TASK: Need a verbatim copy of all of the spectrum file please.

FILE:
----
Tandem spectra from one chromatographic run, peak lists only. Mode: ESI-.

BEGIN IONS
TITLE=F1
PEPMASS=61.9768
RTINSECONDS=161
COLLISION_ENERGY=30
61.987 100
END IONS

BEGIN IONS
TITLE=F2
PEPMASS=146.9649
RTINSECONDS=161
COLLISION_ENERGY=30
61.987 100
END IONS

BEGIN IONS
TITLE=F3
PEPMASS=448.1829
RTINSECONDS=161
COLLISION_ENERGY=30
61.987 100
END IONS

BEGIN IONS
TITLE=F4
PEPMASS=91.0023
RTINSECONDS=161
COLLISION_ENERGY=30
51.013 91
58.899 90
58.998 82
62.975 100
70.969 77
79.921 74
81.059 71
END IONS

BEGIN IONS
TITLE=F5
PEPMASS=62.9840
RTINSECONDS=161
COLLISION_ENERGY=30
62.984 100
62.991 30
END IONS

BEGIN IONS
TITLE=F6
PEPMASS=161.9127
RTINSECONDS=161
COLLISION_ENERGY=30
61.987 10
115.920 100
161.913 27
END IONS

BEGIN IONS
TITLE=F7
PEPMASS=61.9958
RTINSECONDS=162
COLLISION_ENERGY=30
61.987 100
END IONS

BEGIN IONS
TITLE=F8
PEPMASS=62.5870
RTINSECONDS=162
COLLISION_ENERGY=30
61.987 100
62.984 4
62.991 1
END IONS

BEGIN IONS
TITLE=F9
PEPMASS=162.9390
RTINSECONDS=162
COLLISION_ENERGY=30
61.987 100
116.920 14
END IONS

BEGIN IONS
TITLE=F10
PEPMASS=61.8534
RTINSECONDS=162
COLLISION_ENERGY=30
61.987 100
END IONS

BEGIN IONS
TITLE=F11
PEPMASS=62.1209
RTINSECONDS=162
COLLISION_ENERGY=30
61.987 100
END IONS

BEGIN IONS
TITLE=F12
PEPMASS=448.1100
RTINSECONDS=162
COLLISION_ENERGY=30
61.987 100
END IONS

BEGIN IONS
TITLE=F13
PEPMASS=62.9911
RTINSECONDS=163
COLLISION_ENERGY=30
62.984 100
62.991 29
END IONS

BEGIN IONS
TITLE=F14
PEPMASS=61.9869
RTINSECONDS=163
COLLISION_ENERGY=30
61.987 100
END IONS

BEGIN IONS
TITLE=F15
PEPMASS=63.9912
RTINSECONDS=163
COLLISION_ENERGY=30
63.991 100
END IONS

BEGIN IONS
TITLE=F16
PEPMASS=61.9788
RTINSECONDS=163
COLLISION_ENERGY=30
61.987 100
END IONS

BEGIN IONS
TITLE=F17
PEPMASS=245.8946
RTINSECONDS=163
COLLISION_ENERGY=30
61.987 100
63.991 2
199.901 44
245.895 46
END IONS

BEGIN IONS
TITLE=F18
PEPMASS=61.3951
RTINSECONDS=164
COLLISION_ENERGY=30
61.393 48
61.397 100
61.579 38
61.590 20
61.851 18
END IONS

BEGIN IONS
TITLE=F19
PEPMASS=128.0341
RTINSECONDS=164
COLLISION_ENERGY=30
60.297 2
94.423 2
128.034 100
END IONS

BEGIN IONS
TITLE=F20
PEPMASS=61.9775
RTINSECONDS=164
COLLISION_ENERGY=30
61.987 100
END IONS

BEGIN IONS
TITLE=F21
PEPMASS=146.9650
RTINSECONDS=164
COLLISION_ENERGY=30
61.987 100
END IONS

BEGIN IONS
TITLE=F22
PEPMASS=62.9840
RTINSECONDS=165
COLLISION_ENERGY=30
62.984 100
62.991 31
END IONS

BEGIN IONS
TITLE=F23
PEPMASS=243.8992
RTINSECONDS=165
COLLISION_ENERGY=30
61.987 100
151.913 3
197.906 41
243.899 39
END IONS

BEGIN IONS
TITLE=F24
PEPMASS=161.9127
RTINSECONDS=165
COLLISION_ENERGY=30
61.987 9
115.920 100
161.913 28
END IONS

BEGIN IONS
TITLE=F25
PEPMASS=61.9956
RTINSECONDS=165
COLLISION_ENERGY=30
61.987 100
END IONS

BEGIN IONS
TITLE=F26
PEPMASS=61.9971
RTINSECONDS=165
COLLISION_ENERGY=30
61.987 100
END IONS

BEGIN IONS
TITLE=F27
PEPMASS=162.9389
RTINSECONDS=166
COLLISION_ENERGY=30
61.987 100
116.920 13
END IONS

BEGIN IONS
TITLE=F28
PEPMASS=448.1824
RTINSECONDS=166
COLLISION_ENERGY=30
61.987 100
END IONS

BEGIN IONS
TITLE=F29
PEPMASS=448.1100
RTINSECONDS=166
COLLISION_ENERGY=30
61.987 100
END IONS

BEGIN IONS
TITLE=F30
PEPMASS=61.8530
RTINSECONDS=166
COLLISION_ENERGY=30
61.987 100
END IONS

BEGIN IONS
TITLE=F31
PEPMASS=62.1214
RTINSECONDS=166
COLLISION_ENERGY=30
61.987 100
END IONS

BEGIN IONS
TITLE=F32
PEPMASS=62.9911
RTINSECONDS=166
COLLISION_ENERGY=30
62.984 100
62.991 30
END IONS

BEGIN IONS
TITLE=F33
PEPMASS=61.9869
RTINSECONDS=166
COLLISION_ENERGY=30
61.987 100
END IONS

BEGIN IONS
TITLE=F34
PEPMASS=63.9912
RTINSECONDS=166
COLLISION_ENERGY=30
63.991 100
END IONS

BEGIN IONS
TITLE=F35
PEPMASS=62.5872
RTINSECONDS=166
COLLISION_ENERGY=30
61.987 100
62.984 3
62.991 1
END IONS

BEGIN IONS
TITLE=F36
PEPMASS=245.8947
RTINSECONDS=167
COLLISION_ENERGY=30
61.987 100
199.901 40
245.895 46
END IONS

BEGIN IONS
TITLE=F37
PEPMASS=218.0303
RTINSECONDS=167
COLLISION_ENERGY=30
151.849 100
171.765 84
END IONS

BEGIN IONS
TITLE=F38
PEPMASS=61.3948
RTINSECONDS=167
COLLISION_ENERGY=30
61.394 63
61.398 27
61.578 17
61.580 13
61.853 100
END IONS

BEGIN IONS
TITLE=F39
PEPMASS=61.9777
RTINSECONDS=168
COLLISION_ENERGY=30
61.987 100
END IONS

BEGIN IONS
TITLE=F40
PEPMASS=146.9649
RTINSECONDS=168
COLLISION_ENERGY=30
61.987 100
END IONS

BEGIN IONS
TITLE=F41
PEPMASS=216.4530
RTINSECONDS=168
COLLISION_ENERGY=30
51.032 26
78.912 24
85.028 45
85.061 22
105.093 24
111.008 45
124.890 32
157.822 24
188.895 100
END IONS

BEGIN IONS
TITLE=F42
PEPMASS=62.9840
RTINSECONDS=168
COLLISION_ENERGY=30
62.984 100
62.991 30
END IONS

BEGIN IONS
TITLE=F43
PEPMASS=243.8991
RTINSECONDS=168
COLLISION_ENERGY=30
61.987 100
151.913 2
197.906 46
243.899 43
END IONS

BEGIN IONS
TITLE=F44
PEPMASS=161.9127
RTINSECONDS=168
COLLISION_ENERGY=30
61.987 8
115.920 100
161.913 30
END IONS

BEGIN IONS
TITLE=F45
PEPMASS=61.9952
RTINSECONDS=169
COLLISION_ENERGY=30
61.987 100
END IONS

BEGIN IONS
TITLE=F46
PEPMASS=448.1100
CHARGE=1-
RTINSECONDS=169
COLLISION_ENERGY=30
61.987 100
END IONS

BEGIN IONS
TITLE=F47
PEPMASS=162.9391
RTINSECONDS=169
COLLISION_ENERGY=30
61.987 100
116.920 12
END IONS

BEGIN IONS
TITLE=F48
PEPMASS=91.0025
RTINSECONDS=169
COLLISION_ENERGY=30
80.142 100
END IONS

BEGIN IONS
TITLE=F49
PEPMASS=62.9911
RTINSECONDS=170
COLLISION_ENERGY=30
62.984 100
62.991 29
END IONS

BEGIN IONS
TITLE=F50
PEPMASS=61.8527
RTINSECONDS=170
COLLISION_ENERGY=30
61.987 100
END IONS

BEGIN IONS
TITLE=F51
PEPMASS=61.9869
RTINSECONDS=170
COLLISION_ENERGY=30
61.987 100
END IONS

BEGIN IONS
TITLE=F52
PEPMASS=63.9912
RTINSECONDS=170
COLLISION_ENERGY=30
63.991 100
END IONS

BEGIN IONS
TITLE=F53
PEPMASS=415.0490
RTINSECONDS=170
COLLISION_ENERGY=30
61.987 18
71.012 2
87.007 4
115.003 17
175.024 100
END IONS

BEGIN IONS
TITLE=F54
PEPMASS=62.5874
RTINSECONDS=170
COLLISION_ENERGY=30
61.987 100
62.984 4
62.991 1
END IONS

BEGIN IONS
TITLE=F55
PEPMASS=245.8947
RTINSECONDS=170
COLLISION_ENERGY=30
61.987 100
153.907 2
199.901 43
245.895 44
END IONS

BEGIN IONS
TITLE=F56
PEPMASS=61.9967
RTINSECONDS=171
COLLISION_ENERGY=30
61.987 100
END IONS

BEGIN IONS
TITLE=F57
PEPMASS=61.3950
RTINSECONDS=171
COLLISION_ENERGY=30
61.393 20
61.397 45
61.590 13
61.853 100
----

Tandem spectra from one chromatographic run, peak lists only. Mode: ESI-.

BEGIN IONS
TITLE=F1
PEPMASS=61.9768
RTINSECONDS=161
COLLISION_ENERGY=30
61.987 100
END IONS

BEGIN IONS
TITLE=F2
PEPMASS=146.9649
RTINSECONDS=161
COLLISION_ENERGY=30
61.987 100
END IONS

BEGIN IONS
TITLE=F3
PEPMASS=448.1829
RTINSECONDS=161
COLLISION_ENERGY=30
61.987 100
END IONS

BEGIN IONS
TITLE=F4
PEPMASS=91.0023
RTINSECONDS=161
COLLISION_ENERGY=30
51.013 91
58.899 90
58.998 82
62.975 100
70.969 77
79.921 74
81.059 71
END IONS

BEGIN IONS
TITLE=F5
PEPMASS=62.9840
RTINSECONDS=161
COLLISION_ENERGY=30
62.984 100
62.991 30
END IONS

BEGIN IONS
TITLE=F6
PEPMASS=161.9127
RTINSECONDS=161
COLLISION_ENERGY=30
61.987 10
115.920 100
161.913 27
END IONS

BEGIN IONS
TITLE=F7
PEPMASS=61.9958
RTINSECONDS=162
COLLISION_ENERGY=30
61.987 100
END IONS

BEGIN IONS
TITLE=F8
PEPMASS=62.5870
RTINSECONDS=162
COLLISION_ENERGY=30
61.987 100
62.984 4
62.991 1
END IONS

BEGIN IONS
TITLE=F9
PEPMASS=162.9390
RTINSECONDS=162
COLLISION_ENERGY=30
61.987 100
116.920 14
END IONS

BEGIN IONS
TITLE=F10
PEPMASS=61.8534
RTINSECONDS=162
COLLISION_ENERGY=30
61.987 100
END IONS

BEGIN IONS
TITLE=F11
PEPMASS=62.1209
RTINSECONDS=162
COLLISION_ENERGY=30
61.987 100
END IONS

BEGIN IONS
TITLE=F12
PEPMASS=448.1100
RTINSECONDS=162
COLLISION_ENERGY=30
61.987 100
END IONS

BEGIN IONS
TITLE=F13
PEPMASS=62.9911
RTINSECONDS=163
COLLISION_ENERGY=30
62.984 100
62.991 29
END IONS

BEGIN IONS
TITLE=F14
PEPMASS=61.9869
RTINSECONDS=163
COLLISION_ENERGY=30
61.987 100
END IONS

BEGIN IONS
TITLE=F15
PEPMASS=63.9912
RTINSECONDS=163
COLLISION_ENERGY=30
63.991 100
END IONS

BEGIN IONS
TITLE=F16
PEPMASS=61.9788
RTINSECONDS=163
COLLISION_ENERGY=30
61.987 100
END IONS

BEGIN IONS
TITLE=F17
PEPMASS=245.8946
RTINSECONDS=163
COLLISION_ENERGY=30
61.987 100
63.991 2
199.901 44
245.895 46
END IONS

BEGIN IONS
TITLE=F18
PEPMASS=61.3951
RTINSECONDS=164
COLLISION_ENERGY=30
61.393 48
61.397 100
61.579 38
61.590 20
61.851 18
END IONS

BEGIN IONS
TITLE=F19
PEPMASS=128.0341
RTINSECONDS=164
COLLISION_ENERGY=30
60.297 2
94.423 2
128.034 100
END IONS

BEGIN IONS
TITLE=F20
PEPMASS=61.9775
RTINSECONDS=164
COLLISION_ENERGY=30
61.987 100
END IONS

BEGIN IONS
TITLE=F21
PEPMASS=146.9650
RTINSECONDS=164
COLLISION_ENERGY=30
61.987 100
END IONS

BEGIN IONS
TITLE=F22
PEPMASS=62.9840
RTINSECONDS=165
COLLISION_ENERGY=30
62.984 100
62.991 31
END IONS

BEGIN IONS
TITLE=F23
PEPMASS=243.8992
RTINSECONDS=165
COLLISION_ENERGY=30
61.987 100
151.913 3
197.906 41
243.899 39
END IONS

BEGIN IONS
TITLE=F24
PEPMASS=161.9127
RTINSECONDS=165
COLLISION_ENERGY=30
61.987 9
115.920 100
161.913 28
END IONS

BEGIN IONS
TITLE=F25
PEPMASS=61.9956
RTINSECONDS=165
COLLISION_ENERGY=30
61.987 100
END IONS

BEGIN IONS
TITLE=F26
PEPMASS=61.9971
RTINSECONDS=165
COLLISION_ENERGY=30
61.987 100
END IONS

BEGIN IONS
TITLE=F27
PEPMASS=162.9389
RTINSECONDS=166
COLLISION_ENERGY=30
61.987 100
116.920 13
END IONS

BEGIN IONS
TITLE=F28
PEPMASS=448.1824
RTINSECONDS=166
COLLISION_ENERGY=30
61.987 100
END IONS

BEGIN IONS
TITLE=F29
PEPMASS=448.1100
RTINSECONDS=166
COLLISION_ENERGY=30
61.987 100
END IONS

BEGIN IONS
TITLE=F30
PEPMASS=61.8530
RTINSECONDS=166
COLLISION_ENERGY=30
61.987 100
END IONS

BEGIN IONS
TITLE=F31
PEPMASS=62.1214
RTINSECONDS=166
COLLISION_ENERGY=30
61.987 100
END IONS

BEGIN IONS
TITLE=F32
PEPMASS=62.9911
RTINSECONDS=166
COLLISION_ENERGY=30
62.984 100
62.991 30
END IONS

BEGIN IONS
TITLE=F33
PEPMASS=61.9869
RTINSECONDS=166
COLLISION_ENERGY=30
61.987 100
END IONS

BEGIN IONS
TITLE=F34
PEPMASS=63.9912
RTINSECONDS=166
COLLISION_ENERGY=30
63.991 100
END IONS

BEGIN IONS
TITLE=F35
PEPMASS=62.5872
RTINSECONDS=166
COLLISION_ENERGY=30
61.987 100
62.984 3
62.991 1
END IONS

BEGIN IONS
TITLE=F36
PEPMASS=245.8947
RTINSECONDS=167
COLLISION_ENERGY=30
61.987 100
199.901 40
245.895 46
END IONS

BEGIN IONS
TITLE=F37
PEPMASS=218.0303
RTINSECONDS=167
COLLISION_ENERGY=30
151.849 100
171.765 84
END IONS

BEGIN IONS
TITLE=F38
PEPMASS=61.3948
RTINSECONDS=167
COLLISION_ENERGY=30
61.394 63
61.398 27
61.578 17
61.580 13
61.853 100
END IONS

BEGIN IONS
TITLE=F39
PEPMASS=61.9777
RTINSECONDS=168
COLLISION_ENERGY=30
61.987 100
END IONS

BEGIN IONS
TITLE=F40
PEPMASS=146.9649
RTINSECONDS=168
COLLISION_ENERGY=30
61.987 100
END IONS

BEGIN IONS
TITLE=F41
PEPMASS=216.4530
RTINSECONDS=168
COLLISION_ENERGY=30
51.032 26
78.912 24
85.028 45
85.061 22
105.093 24
111.008 45
124.890 32
157.822 24
188.895 100
END IONS

BEGIN IONS
TITLE=F42
PEPMASS=62.9840
RTINSECONDS=168
COLLISION_ENERGY=30
62.984 100
62.991 30
END IONS

BEGIN IONS
TITLE=F43
PEPMASS=243.8991
RTINSECONDS=168
COLLISION_ENERGY=30
61.987 100
151.913 2
197.906 46
243.899 43
END IONS

BEGIN IONS
TITLE=F44
PEPMASS=161.9127
RTINSECONDS=168
COLLISION_ENERGY=30
61.987 8
115.920 100
161.913 30
END IONS

BEGIN IONS
TITLE=F45
PEPMASS=61.9952
RTINSECONDS=169
COLLISION_ENERGY=30
61.987 100
END IONS

BEGIN IONS
TITLE=F46
PEPMASS=448.1100
CHARGE=1-
RTINSECONDS=169
COLLISION_ENERGY=30
61.987 100
END IONS

BEGIN IONS
TITLE=F47
PEPMASS=162.9391
RTINSECONDS=169
COLLISION_ENERGY=30
61.987 100
116.920 12
END IONS

BEGIN IONS
TITLE=F48
PEPMASS=91.0025
RTINSECONDS=169
COLLISION_ENERGY=30
80.142 100
END IONS

BEGIN IONS
TITLE=F49
PEPMASS=62.9911
RTINSECONDS=170
COLLISION_ENERGY=30
62.984 100
62.991 29
END IONS

BEGIN IONS
TITLE=F50
PEPMASS=61.8527
RTINSECONDS=170
COLLISION_ENERGY=30
61.987 100
END IONS

BEGIN IONS
TITLE=F51
PEPMASS=61.9869
RTINSECONDS=170
COLLISION_ENERGY=30
61.987 100
END IONS

BEGIN IONS
TITLE=F52
PEPMASS=63.9912
RTINSECONDS=170
COLLISION_ENERGY=30
63.991 100
END IONS

BEGIN IONS
TITLE=F53
PEPMASS=415.0490
RTINSECONDS=170
COLLISION_ENERGY=30
61.987 18
71.012 2
87.007 4
115.003 17
175.024 100
END IONS

BEGIN IONS
TITLE=F54
PEPMASS=62.5874
RTINSECONDS=170
COLLISION_ENERGY=30
61.987 100
62.984 4
62.991 1
END IONS

BEGIN IONS
TITLE=F55
PEPMASS=245.8947
RTINSECONDS=170
COLLISION_ENERGY=30
61.987 100
153.907 2
199.901 43
245.895 44
END IONS

BEGIN IONS
TITLE=F56
PEPMASS=61.9967
RTINSECONDS=171
COLLISION_ENERGY=30
61.987 100
END IONS

BEGIN IONS
TITLE=F57
PEPMASS=61.3950
RTINSECONDS=171
COLLISION_ENERGY=30
61.393 20
61.397 45
61.590 13
61.853 100